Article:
Severs disease, also known as calcaneal apophysitis, is a condition in which the growth plate along the heel becomes inflamed. It most commonly occurs in active, early-teen children. Most patients
with Severs disease complain of heel pain. In general the pain is exacerbated with increased activities, such as running, jumping, or climbing stairs. The pain often improves with a period of
Children are at greatest risk of developing Sever's disease when they have reached the early part of a growth spurt in early puberty. For girls, this is typically around ages 8 to 10. For boys, it
happens somewhere between the ages of 10 to 12. By the age of 15, the back of the heel has typically stopped growing in most children, and Sever's disease becomes rare. Any running or jumping
activities can increase the odds that a child will develop Sever's disease. Soccer and gymnastics are two common sports that tend to put kids at risk.
Sever's Disease is most commonly seen in physically active girls and boys from ages 10 to 15 years old. These are the years when the growth plate is still ""open,"" and has not fused into mature
bone. Also, these are the years when the growth plate is most vulnerable to overuse injuries, which are usually caused by sports activities. The most common symptoms of this disease include. Heel
pain in one or both heels. Usually seen in physically active children, especially at the beginning of a new sports season. The pain is usually experienced at the back of the heel, and includes the
following areas. The back of the heel (that area which rubs against the back of the shoe). The sides of the heel. Actually, this is one of the diagnostic tests for Sever's Disease, squeezing the rear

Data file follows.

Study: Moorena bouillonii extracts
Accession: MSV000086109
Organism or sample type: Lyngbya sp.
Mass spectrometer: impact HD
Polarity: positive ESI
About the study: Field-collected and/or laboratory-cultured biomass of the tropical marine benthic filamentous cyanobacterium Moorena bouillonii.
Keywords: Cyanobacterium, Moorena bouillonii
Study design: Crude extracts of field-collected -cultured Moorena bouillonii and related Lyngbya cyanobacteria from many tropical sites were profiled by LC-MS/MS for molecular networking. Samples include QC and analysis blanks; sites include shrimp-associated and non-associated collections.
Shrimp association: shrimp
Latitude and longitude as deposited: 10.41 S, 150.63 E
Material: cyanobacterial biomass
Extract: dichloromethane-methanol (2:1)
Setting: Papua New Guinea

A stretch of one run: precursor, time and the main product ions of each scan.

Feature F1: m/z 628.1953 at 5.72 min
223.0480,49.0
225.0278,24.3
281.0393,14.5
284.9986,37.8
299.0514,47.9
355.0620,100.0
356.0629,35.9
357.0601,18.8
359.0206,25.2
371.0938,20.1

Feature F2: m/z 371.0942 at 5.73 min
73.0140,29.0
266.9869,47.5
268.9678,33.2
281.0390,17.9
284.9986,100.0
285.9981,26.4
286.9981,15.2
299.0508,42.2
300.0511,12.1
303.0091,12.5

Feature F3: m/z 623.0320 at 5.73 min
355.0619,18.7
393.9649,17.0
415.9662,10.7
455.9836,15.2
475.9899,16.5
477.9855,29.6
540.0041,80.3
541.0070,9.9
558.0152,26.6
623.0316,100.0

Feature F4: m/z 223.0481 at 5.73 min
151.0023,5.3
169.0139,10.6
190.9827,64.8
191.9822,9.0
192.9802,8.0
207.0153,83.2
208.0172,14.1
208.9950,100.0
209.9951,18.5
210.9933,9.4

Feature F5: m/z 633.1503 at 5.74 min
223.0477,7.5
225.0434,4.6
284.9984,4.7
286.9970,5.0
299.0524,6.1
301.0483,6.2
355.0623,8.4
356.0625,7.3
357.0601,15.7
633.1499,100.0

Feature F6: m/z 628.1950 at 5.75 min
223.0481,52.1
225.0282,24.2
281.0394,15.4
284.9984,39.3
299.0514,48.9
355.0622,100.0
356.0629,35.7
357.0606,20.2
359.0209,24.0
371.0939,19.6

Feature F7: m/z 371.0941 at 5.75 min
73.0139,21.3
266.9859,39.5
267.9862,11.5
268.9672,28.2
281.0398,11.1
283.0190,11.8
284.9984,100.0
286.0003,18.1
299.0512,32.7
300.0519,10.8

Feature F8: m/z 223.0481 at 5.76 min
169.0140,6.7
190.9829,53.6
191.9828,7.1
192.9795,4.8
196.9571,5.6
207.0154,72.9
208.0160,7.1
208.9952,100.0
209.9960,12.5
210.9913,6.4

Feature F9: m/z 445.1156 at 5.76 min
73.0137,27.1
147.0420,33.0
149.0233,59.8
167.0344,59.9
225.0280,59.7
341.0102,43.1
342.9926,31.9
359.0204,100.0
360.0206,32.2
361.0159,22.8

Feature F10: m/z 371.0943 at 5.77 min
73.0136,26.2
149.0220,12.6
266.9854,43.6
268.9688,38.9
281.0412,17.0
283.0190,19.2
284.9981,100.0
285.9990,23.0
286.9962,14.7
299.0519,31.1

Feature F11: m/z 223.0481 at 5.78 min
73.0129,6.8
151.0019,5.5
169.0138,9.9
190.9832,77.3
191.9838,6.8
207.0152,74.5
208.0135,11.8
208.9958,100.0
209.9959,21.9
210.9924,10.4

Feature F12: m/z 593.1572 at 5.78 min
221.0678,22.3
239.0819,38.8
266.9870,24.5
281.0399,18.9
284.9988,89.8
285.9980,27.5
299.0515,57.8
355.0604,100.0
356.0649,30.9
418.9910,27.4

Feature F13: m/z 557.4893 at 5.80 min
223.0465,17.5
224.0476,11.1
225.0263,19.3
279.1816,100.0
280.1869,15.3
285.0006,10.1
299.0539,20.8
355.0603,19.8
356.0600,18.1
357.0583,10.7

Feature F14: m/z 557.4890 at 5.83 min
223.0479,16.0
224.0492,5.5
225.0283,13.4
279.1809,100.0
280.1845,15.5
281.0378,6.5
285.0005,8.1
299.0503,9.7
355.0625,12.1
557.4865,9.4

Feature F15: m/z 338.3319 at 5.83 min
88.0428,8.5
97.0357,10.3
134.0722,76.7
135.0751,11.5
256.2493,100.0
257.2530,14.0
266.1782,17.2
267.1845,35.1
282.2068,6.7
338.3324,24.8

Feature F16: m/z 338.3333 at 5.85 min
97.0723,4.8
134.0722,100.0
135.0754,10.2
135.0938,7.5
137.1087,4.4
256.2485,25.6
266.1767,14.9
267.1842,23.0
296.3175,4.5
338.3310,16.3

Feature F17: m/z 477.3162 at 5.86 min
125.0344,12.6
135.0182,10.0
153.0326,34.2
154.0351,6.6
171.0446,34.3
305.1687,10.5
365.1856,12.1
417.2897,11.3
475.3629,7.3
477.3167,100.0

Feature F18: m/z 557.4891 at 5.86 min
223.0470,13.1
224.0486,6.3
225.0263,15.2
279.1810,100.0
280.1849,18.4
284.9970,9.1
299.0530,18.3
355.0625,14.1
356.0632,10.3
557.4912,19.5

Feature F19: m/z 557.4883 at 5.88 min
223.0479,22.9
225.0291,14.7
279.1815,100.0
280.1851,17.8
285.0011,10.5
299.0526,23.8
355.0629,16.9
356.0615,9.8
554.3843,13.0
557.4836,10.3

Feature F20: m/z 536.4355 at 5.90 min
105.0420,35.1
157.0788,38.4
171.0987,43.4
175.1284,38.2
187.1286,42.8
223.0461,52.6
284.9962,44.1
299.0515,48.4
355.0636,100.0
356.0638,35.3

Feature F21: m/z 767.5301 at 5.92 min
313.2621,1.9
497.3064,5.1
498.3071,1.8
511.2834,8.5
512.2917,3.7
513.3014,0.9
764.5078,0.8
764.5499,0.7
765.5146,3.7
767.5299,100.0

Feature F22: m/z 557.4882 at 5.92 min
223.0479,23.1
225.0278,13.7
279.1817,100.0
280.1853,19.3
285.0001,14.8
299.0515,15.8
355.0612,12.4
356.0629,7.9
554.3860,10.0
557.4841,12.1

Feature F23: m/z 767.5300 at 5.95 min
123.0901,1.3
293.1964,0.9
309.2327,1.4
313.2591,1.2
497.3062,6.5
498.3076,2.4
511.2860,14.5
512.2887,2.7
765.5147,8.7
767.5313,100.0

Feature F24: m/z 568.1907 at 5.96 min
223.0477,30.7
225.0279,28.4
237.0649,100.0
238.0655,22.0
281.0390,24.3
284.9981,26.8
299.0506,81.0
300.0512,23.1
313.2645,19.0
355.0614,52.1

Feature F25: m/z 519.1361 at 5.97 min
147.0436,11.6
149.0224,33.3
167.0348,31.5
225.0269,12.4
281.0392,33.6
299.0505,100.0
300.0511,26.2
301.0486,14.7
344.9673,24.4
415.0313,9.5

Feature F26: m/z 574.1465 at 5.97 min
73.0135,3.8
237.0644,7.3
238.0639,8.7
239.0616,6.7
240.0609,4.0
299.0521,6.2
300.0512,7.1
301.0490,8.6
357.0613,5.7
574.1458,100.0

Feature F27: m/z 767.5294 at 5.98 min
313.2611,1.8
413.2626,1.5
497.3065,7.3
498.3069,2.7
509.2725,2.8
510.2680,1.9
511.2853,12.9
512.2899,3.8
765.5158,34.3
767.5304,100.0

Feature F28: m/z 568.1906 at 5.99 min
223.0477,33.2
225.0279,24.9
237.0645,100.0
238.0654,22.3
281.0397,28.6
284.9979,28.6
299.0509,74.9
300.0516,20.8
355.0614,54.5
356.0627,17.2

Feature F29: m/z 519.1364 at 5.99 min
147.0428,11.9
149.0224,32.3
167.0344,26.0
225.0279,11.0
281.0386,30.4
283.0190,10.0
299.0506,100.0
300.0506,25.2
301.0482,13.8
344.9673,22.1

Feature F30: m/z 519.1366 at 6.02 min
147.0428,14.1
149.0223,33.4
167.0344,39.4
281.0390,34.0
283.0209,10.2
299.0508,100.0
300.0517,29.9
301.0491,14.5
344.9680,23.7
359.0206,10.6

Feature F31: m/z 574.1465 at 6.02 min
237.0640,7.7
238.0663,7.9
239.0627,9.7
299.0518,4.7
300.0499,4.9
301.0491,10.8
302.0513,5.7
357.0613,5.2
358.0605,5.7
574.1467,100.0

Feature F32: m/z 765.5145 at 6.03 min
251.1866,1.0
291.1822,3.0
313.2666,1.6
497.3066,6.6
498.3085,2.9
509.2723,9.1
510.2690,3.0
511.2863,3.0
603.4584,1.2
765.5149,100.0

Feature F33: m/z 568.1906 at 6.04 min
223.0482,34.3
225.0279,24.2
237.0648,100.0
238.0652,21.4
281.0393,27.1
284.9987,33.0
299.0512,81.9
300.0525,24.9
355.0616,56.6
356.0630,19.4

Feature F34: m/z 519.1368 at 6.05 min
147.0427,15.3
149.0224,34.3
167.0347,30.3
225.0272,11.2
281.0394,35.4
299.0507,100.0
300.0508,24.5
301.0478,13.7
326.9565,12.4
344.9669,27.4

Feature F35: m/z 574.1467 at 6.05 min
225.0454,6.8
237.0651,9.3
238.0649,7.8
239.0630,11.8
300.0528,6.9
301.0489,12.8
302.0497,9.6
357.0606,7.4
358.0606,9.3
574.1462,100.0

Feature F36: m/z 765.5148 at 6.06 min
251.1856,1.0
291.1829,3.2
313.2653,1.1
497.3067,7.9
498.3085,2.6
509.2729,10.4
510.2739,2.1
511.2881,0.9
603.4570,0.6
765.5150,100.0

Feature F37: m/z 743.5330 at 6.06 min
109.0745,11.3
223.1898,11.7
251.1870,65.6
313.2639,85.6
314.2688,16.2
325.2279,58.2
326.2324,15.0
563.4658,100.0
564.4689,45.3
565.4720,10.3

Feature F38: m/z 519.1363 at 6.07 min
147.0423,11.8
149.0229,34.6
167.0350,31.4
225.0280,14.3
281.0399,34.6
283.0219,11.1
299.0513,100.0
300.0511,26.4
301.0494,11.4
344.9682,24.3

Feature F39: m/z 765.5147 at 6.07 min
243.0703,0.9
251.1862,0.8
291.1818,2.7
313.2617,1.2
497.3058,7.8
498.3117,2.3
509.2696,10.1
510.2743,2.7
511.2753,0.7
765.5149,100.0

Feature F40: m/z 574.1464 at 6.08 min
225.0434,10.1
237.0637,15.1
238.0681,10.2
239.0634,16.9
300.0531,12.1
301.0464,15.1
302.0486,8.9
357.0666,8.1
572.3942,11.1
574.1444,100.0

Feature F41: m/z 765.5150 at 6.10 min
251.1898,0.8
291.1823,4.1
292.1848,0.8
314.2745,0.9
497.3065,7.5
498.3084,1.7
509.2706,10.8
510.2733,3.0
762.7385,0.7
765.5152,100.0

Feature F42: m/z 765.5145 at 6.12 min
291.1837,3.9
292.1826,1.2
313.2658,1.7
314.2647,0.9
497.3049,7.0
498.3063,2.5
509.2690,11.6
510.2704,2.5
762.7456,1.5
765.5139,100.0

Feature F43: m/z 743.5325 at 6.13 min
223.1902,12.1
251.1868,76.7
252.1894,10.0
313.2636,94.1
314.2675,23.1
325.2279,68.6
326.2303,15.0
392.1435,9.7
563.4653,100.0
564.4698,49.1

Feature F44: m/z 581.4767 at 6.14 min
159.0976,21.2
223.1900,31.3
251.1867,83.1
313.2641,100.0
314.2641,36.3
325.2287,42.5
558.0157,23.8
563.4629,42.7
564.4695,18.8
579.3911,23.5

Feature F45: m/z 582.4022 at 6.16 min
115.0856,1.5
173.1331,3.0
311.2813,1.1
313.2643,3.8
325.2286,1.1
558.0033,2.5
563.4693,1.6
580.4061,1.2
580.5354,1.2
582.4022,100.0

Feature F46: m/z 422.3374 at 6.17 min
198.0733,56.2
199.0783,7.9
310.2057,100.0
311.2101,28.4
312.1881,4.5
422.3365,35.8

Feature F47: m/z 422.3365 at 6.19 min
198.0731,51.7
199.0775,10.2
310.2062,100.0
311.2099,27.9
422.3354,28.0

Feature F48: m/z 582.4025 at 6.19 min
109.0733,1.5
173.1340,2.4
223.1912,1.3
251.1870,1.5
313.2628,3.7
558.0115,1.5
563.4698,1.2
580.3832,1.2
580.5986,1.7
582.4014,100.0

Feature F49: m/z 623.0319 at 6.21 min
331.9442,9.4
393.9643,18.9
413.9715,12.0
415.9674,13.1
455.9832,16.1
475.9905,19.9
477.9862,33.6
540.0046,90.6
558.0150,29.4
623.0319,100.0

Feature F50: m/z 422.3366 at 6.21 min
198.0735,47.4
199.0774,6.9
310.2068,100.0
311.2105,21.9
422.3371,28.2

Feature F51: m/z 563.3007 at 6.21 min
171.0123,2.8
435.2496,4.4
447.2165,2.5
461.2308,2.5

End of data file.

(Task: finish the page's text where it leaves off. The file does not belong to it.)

portion of the heel from both sides at the same time will produce pain. It is known as the Squeeze Test.
Sever's disease is diagnosed based on a doctor?s physical examination of the lower leg, ankle, and foot. If the diagnosis is in question, the doctor may order X-rays or an MRI to determine if there
are other injuries that may be causing the heel pain.
Non Surgical Treatment
First, your child should cut down or stop any activity that causes heel pain. Apply ice to the injured heel for 20 minutes 3 times a day. If your child has a high arch, flat feet or bowed legs, your
doctor may recommend orthotics, arch supports or heel cups. Your child should never go barefoot. If your child has severe heel pain, medicines such as acetaminophen (one brand name: Tylenol) or
ibuprofen (some brand names. Advil, Motrin, Nuprin) may help.
The surgeon may select one or more of the following options to treat calcaneal apophysitis. Reduce activity. The child needs to reduce or stop any activity that causes pain. Support the heel.
Temporary shoe inserts or custom orthotic devices may provide support for the heel. Medications. Nonsteroidal anti-inflammatory drugs (NSAIDs), such as ibuprofen, help reduce the pain and
inflammation. Physical therapy. Stretching or physical therapy modalities are sometimes used to promote healing of the inflamed issue. Immobilization. In some severe cases of pediatric heel pain, a
cast may be used to promote healing while keeping the foot and ankle totally immobile. Often heel pain in children returns after it has been treated because the heel bone is still growing. Recurrence
of heel pain may be a sign of calcaneal apophysitis, or it may indicate a different problem. If your child has a repeat bout of heel pain, be sure to make an appointment with your foot and ankle